Rose-breasted Grosbeak

It is common for the Rose-breasted Grosbeak to migrate through our area in the spring. I heard reports of them being here in late April, but only spotted them in my yard this past week. The male, with his bright red patch, was the first to make an appearance, followed shortly by the brown and white female. Seeing these birds is one of the highlights of my spring.

“Last week, when I went early into my garden, a rose-breasted grosbeak was sitting on the fence. Oh, he was beautiful as a flower. I hardly dared to breathe, I did not stir, and we gazed at each other fully five minutes before he concluded to move.” ~Celia Thaxter

14 thoughts on “Rose-breasted Grosbeak

  1. Beautiful birds. I haven’t seen any Grosbeaks similar to the Rose-breasted Grosbeak out here. I’ve seen blue and black-headed grosbeaks out here.

  2. He’s a beauty! Just this morning I saw my first male RBG at my feeder (as well as three evening grosbeaks) and was thrilled! I think his voice sounds like a squeaky gate. 🙂

  3. They’ve been at my feeder in Jackson,TN for the past two weeks or so but today is the first day that I did not see them. I think mine have moved on for this year. Ive had about 4 pairs. Caught sight of an indigo bunting a time or two as well.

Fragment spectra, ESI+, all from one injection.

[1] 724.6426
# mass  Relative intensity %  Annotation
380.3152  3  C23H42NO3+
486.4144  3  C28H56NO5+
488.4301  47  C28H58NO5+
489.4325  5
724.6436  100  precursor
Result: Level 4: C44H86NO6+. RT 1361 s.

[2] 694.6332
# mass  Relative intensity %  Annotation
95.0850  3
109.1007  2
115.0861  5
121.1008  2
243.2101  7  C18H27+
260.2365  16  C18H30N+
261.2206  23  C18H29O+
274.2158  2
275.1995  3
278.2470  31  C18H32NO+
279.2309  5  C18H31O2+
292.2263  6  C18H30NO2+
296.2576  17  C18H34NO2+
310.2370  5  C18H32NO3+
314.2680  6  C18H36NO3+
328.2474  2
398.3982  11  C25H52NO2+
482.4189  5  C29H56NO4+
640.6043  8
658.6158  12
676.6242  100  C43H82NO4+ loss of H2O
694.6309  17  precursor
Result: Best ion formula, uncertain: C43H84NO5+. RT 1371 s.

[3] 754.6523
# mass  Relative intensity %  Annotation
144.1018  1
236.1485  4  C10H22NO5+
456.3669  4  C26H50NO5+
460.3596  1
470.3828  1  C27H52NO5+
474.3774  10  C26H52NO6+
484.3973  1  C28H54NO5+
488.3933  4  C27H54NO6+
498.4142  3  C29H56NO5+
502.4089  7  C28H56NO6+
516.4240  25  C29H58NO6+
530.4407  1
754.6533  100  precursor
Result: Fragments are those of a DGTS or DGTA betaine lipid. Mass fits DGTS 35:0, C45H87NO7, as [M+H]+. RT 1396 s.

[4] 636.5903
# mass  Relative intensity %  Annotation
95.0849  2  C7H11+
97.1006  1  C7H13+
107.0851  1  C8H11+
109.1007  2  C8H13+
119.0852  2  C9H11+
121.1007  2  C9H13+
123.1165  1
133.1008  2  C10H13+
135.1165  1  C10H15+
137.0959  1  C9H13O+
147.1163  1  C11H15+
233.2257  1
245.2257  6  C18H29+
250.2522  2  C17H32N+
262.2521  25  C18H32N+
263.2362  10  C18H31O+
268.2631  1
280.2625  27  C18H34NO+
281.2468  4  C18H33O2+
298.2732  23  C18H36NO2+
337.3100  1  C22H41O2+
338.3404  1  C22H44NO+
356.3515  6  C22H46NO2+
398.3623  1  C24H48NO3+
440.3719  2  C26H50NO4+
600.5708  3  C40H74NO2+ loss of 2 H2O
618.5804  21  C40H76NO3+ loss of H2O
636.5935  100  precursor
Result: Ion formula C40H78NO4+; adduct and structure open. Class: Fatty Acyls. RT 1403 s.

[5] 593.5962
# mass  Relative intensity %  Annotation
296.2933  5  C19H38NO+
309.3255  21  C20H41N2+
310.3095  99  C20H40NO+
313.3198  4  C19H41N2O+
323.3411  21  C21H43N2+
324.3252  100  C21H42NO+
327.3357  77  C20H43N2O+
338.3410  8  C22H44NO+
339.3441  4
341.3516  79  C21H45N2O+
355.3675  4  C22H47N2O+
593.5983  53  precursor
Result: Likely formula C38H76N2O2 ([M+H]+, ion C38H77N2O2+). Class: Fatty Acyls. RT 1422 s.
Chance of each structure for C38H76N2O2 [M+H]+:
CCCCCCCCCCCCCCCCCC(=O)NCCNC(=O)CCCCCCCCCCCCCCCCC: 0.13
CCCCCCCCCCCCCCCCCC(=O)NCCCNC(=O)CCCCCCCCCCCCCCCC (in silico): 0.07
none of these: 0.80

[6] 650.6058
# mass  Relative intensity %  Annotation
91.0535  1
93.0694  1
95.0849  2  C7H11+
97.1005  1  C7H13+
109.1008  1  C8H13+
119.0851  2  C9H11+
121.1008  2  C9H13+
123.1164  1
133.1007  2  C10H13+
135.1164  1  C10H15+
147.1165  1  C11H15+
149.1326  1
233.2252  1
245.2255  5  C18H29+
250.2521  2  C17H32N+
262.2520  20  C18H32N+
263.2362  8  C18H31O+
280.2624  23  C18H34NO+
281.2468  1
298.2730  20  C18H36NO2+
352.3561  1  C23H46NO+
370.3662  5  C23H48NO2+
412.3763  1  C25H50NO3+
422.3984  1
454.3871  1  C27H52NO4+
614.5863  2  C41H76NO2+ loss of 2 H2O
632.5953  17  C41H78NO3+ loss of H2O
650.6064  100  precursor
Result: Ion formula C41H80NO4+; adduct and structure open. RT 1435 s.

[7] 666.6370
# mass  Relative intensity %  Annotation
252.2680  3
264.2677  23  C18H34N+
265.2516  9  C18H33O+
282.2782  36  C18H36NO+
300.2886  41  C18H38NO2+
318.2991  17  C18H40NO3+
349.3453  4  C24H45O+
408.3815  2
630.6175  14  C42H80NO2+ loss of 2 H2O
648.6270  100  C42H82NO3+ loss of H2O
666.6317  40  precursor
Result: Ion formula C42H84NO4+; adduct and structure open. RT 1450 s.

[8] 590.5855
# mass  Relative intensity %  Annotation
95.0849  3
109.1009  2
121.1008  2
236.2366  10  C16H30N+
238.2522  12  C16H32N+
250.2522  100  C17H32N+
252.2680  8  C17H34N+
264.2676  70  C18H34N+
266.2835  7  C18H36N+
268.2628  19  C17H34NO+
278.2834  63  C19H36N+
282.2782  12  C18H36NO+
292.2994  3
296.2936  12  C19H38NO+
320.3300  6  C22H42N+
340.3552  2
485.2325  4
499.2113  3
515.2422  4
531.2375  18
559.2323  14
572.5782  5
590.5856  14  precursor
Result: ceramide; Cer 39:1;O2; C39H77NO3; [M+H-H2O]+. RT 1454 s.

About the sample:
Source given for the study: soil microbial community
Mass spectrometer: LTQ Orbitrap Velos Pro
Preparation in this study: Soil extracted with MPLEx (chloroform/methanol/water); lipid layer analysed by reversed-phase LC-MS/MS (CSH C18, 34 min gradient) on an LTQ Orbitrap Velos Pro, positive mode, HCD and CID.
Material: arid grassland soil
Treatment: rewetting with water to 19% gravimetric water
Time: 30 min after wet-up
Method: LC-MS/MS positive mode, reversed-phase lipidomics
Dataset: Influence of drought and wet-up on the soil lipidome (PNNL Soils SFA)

• I only saw the one pair and haven’t seen them again in several days. We have also had indigo bunting and gold finch. The three together make quite a welcome splash of color.

  4. Beautiful coloring for the male and the female looks like it is easy to identify with its stripes and beak shape. Lucky you to see these pretty birds Rebecca. I still have never seen one, but we have them here in SE Michigan. I follow a local Wild Birds Unlimited, a store owned by my former HVAC tech for years; he and his wife saw them recently at their backyard feeder.

    • Though slightly bigger, the female can blend in with the finches and would be easy to miss if you weren’t looking for her. They have a very nice disposition and even though slightly bigger than the other birds, get along well and don’t hog the feeder. Of course, the male stands out like a sore thumb. 🙂

      • I hope to see one — I’ll have to enjoy yours in the interim. The females are like the Red-winged Blackbird, really nondescript, unless you hear their call.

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